Creating Longevity in Your Career

18 02 2015

One of the most frustrating times in a recent college graduate’s life (or even someone forced to make a career change) is when they are tasked with finding the perfect entry level position for a career within their field. One of the more difficult things that people encounter then searching for their first “Big Time” job, is the harsh reality that the salary they were expecting to make right out of college is, in fact, not going to happen. Seriously, it won’t.

I remember applying to jobs when I was still a college senior, in my spring semester (weeks before graduating), and specifically NOT applying to entry level positions. It was like I had this feeling that since I had a college degree, that I was “better” than entry level.

There was a great article that came out a few years ago out “our” generation, Millennials, (if you are 20-30 right now) and the way we look at careers. (To paraphrase the article a bit): We saw our parents and grandparents enjoy great wealth throughout their careers, and we expect the same with ours. The only difference is, that most of our parents started having children AFTER they become financially secure; thus our generation only remembering the good times. Don’t remember the times your parents were spending the last of their paychecks on $0.25 tacos at Jack-In-The-Box? Just ask them about it sometime.

Now, back to the point of this article … YOU are NOT too good to accept an entry level position no matter what career path you are looking to enter.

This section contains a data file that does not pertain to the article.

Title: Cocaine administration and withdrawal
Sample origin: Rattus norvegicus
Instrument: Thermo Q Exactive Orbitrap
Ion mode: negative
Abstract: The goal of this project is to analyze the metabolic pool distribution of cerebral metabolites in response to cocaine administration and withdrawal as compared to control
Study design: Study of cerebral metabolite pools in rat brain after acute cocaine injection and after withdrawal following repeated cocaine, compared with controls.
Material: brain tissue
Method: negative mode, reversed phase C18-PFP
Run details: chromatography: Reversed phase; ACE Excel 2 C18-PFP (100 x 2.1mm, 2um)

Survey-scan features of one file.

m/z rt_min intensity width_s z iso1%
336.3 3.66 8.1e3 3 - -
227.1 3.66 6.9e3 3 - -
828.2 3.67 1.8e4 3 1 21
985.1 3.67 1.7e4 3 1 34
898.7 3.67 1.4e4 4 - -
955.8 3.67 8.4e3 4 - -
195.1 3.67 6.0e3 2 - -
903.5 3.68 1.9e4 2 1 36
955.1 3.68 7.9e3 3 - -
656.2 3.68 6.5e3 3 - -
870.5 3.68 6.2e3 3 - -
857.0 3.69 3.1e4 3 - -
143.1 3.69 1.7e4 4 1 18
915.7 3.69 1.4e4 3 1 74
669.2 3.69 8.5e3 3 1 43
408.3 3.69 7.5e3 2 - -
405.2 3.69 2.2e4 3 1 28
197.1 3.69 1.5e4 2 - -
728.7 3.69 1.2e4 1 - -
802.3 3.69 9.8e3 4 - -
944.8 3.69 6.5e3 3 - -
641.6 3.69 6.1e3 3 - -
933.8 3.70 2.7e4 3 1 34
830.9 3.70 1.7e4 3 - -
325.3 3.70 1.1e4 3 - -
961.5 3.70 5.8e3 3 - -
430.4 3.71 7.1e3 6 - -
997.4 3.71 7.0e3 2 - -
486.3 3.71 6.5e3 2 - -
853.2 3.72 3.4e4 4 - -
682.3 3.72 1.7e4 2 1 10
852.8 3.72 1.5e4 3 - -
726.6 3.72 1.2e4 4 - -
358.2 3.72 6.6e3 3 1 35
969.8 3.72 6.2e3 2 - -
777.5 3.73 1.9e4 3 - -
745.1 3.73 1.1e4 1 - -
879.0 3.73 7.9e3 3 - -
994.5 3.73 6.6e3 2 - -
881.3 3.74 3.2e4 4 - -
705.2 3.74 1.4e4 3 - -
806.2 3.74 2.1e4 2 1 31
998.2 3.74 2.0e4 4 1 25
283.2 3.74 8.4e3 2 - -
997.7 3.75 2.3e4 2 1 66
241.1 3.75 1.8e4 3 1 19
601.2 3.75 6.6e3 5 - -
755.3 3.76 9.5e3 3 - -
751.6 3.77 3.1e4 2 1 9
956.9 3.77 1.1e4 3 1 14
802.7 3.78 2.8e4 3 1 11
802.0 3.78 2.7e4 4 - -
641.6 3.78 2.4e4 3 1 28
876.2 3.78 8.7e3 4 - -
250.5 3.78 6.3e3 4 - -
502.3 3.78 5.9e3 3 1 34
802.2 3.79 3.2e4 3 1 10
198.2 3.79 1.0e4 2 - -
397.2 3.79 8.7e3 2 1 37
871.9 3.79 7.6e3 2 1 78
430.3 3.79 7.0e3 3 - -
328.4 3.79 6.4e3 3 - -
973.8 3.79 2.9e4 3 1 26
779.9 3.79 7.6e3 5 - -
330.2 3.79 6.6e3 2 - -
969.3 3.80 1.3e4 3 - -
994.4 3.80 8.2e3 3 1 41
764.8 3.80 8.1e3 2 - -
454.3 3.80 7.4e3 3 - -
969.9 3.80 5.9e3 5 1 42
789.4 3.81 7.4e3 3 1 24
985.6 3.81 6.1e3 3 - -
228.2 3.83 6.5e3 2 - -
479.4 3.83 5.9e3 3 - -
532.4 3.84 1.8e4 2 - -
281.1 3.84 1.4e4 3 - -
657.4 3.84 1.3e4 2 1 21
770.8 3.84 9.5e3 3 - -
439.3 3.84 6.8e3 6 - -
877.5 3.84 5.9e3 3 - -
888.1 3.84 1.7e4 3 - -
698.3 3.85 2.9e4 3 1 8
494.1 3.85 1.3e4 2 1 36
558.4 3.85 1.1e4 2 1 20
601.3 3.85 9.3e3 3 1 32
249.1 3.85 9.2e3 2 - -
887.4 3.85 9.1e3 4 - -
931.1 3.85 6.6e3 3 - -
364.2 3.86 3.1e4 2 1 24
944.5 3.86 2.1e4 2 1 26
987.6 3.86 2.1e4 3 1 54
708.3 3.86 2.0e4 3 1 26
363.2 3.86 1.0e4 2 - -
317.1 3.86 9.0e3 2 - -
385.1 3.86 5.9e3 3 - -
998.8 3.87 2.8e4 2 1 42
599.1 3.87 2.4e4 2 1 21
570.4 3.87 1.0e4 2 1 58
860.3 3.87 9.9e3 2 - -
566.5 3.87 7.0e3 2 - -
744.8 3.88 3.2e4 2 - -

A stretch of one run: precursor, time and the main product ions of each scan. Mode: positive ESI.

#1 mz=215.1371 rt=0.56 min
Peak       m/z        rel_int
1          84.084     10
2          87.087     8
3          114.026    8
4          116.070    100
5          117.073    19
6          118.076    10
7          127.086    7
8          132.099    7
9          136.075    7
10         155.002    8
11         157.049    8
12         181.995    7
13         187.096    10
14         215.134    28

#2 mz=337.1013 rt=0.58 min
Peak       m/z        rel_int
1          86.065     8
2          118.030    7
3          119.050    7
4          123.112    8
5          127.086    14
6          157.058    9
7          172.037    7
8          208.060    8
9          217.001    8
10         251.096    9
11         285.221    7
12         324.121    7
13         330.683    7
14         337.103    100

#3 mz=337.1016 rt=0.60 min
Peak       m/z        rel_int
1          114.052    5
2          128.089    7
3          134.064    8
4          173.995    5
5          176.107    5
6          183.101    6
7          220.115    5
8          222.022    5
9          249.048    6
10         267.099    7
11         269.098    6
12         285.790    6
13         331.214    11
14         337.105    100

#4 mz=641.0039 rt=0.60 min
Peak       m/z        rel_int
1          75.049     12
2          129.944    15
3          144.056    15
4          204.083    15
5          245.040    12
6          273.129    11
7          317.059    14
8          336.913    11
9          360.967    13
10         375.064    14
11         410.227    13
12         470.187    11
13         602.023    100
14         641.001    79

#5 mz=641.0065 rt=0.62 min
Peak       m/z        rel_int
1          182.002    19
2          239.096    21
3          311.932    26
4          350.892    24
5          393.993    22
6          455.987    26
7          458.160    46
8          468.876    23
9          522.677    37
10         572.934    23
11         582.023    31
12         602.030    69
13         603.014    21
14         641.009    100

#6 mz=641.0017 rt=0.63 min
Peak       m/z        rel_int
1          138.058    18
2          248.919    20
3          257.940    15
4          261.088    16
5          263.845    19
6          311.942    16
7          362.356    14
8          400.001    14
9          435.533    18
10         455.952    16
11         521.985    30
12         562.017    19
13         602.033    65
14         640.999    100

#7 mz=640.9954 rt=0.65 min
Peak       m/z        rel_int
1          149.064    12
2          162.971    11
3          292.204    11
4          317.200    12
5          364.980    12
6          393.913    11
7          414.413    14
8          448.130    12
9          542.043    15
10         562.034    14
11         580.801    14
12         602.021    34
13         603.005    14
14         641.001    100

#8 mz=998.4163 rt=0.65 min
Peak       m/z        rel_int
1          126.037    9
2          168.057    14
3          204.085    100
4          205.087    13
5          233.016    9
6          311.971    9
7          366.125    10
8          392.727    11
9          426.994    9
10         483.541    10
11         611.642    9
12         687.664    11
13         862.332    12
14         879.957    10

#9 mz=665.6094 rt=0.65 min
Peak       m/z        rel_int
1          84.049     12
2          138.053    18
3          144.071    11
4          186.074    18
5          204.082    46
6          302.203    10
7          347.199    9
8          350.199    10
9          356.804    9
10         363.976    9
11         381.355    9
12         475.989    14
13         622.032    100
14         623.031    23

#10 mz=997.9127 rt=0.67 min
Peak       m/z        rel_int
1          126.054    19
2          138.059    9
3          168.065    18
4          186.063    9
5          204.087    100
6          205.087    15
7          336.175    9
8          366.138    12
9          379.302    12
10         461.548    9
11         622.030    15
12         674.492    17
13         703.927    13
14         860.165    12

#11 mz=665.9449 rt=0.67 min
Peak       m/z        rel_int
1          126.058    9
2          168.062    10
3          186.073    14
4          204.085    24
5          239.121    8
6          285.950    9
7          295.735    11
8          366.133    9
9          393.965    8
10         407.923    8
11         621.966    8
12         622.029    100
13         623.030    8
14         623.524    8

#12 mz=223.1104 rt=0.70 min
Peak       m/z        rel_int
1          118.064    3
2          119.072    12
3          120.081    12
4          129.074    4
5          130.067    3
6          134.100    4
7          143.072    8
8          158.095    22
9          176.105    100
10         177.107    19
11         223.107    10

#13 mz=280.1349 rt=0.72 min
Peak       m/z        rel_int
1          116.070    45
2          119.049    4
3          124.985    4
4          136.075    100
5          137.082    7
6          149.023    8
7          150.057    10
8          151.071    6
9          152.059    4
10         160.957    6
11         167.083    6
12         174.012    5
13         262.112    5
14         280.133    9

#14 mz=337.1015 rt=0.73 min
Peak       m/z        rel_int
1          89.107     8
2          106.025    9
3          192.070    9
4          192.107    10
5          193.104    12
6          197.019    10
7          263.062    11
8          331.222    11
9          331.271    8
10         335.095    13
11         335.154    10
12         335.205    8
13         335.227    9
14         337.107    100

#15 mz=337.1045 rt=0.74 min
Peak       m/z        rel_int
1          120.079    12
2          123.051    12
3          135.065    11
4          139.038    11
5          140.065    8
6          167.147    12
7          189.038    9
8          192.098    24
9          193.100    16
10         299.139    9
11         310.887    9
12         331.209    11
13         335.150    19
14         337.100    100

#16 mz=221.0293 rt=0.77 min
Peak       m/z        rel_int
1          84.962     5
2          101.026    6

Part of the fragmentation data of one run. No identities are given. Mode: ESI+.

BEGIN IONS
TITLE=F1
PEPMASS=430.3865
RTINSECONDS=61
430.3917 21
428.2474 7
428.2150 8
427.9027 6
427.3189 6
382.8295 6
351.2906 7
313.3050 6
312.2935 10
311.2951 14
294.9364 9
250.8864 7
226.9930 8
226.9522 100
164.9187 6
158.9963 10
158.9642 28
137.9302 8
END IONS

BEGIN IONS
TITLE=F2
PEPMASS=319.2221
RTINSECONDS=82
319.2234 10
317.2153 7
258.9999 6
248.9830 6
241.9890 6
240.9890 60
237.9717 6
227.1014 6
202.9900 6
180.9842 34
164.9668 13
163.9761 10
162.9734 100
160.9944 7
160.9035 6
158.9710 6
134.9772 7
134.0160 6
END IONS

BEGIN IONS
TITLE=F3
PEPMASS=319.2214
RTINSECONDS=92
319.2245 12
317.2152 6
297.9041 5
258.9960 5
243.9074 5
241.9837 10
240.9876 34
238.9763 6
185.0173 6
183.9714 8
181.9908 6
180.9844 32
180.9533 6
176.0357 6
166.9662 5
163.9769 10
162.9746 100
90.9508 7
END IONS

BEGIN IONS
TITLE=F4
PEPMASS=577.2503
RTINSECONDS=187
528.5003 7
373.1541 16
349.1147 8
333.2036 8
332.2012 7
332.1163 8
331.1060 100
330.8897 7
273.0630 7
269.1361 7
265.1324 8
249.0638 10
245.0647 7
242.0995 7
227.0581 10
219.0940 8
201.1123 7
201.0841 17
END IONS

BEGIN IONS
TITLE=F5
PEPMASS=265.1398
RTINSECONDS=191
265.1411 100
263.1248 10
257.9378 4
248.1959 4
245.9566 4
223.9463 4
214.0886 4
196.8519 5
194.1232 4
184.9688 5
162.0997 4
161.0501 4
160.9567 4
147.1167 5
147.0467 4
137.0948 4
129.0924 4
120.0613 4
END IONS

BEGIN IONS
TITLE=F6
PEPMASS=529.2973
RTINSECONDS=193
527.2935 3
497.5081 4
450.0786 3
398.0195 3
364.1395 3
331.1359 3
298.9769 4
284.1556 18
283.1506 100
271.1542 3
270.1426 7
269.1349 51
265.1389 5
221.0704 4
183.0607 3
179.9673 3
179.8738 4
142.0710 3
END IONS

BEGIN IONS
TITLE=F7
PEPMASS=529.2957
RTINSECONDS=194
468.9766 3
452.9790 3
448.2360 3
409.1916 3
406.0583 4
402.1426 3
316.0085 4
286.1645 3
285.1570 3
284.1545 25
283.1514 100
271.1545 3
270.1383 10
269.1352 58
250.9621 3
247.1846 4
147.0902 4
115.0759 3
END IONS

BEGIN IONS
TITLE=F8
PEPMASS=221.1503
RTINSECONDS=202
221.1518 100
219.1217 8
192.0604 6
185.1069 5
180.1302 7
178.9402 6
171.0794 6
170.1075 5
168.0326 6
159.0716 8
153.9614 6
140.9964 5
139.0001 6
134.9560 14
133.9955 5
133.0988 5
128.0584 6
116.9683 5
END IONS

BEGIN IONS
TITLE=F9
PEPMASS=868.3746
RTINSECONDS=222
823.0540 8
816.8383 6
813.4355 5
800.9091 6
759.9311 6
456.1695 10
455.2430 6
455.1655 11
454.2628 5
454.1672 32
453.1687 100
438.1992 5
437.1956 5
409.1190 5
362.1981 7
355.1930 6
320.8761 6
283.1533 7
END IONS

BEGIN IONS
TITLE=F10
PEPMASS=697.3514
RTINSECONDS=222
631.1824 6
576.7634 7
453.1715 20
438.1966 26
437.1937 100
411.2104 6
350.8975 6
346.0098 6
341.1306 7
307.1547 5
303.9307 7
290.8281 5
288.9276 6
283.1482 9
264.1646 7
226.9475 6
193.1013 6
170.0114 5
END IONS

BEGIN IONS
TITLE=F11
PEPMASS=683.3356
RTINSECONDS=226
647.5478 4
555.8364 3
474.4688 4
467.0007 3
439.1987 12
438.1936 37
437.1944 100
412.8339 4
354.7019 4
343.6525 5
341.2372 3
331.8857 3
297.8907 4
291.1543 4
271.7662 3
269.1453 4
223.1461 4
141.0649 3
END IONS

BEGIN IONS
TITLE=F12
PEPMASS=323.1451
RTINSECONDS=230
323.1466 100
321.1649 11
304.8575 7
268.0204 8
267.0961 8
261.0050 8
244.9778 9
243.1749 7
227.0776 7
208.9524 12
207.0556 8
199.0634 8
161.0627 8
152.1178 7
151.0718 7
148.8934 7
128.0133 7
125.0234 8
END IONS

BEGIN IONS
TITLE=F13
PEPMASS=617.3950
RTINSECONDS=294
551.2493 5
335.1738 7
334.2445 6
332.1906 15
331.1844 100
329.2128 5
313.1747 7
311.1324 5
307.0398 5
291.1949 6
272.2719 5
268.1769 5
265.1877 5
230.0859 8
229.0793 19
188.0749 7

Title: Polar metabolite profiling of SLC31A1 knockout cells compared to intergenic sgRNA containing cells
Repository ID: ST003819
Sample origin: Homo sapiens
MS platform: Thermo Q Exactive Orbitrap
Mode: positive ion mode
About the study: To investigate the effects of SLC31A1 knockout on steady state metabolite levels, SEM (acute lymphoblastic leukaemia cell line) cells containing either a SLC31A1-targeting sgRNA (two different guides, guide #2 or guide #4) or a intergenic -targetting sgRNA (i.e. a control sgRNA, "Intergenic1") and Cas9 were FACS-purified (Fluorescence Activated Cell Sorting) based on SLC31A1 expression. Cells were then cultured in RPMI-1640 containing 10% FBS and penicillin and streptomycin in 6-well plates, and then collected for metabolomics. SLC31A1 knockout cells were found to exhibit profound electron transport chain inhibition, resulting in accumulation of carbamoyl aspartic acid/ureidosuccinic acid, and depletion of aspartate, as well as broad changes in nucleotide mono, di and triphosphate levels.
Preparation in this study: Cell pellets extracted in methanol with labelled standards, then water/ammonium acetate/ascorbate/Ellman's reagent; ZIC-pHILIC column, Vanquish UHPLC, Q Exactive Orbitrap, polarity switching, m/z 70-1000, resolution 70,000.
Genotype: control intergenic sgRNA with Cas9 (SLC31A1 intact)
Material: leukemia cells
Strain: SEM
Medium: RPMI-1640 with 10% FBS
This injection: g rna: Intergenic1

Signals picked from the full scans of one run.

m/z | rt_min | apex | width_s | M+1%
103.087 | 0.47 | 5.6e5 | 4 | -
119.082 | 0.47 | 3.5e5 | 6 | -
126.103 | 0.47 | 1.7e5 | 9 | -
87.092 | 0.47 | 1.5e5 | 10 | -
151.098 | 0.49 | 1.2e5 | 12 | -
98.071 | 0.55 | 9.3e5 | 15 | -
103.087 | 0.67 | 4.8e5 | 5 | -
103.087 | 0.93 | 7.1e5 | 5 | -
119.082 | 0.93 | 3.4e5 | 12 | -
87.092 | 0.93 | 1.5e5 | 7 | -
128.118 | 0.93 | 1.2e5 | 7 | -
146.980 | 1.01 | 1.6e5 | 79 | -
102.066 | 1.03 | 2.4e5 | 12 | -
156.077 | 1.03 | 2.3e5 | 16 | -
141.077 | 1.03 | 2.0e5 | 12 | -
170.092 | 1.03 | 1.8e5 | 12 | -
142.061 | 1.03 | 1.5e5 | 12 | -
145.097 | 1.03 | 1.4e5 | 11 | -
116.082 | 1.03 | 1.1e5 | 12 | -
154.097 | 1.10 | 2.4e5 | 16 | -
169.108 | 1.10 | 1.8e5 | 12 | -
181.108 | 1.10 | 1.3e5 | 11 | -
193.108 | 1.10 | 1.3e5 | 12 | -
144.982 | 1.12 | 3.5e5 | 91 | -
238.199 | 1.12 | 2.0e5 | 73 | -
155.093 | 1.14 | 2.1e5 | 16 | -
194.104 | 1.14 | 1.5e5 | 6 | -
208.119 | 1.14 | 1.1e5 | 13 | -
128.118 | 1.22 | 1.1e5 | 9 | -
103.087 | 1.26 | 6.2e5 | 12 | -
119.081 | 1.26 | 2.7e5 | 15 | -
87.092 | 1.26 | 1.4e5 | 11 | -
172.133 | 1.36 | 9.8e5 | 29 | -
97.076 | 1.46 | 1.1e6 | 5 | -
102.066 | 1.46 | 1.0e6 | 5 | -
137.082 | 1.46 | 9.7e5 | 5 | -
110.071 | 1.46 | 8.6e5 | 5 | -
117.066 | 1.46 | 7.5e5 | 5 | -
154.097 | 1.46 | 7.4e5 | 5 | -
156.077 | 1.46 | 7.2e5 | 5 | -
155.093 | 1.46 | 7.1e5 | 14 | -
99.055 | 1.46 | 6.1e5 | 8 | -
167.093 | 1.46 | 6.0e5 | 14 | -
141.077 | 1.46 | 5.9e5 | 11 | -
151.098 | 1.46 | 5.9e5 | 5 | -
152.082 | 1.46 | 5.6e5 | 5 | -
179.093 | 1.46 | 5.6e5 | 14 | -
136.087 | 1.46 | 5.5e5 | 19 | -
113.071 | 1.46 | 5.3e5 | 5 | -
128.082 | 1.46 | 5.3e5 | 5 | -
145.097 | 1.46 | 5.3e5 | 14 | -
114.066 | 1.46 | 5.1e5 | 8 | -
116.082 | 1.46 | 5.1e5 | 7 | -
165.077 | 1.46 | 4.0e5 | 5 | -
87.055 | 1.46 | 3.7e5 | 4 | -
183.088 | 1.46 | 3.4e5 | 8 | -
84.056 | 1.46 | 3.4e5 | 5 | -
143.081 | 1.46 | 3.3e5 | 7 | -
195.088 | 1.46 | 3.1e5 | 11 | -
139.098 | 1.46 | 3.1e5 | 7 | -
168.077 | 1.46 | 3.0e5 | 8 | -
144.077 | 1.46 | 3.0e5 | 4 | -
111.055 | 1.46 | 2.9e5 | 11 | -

Flashback to my original pre-graduation job search – I thought that since I had the “classroom” experience working on marketing campaigns, introductory graphic design skills and sales experience, I would have no problem entering one of these careers a few steps up the corporate ladder. Today, I look back on this desire of mine and realize how much of my career I would have missed out on if this had happened to me, specifically. I have some friends that went straight into jobs hyper-focused on one avenue, albeit PR writing, graphic design, personal training, etc., and the thing that missed out on the most is the ability to find new aspects of a future job that they would have actually been very good at.

I consider myself blessed (yes, I know it is the most played-out word in the history of the world) to have been forced to accept an entry level position. I originally thought, back in my college days, that I would be sitting down with the big dawgs in a New York based ad agency brainstorming on how to create multi-million dollar campaigns from Day 1 of my career. However, what I found out about myself from being forced to take little drops from the water hose of marketing, was that I was good at a lot of things than I had originally thought. Today, my career looks very dissimilar to what my original job requirements asked of me, and I am thankful for that. Instead of sitting back and spending all of my time writing ad copy or email campaigns, I DO get to play the “bull-fighter” and create marketing tactics and work strategically to create ideas that may or may not work for our business. I’m thankful for the fact that my entry level job prepared me to pursue different avenues of the career ahead of me and I believe that it has helped me become indispensable for my businesses.

My challenge to any young person (or fresh career recruit) looking for a first job is not to pigeon hole yourself into thinking that you already know what you are good at and what you NEED to be doing. Find a job that will give you the education that you were not able to ingest while in college or career training, and be willing to fail at certain tasks. One of my first projects that was signed to me when I first entered the job market was a complete failure – I’m sure the binder is still sitting in a closet somewhere, unfinished. BUT, it enabled me to know exactly what I could do, and exactly what I SHOULD be doing with my time.

Case in Point – Want a long lasting career? Start at the bottom.

 

-AP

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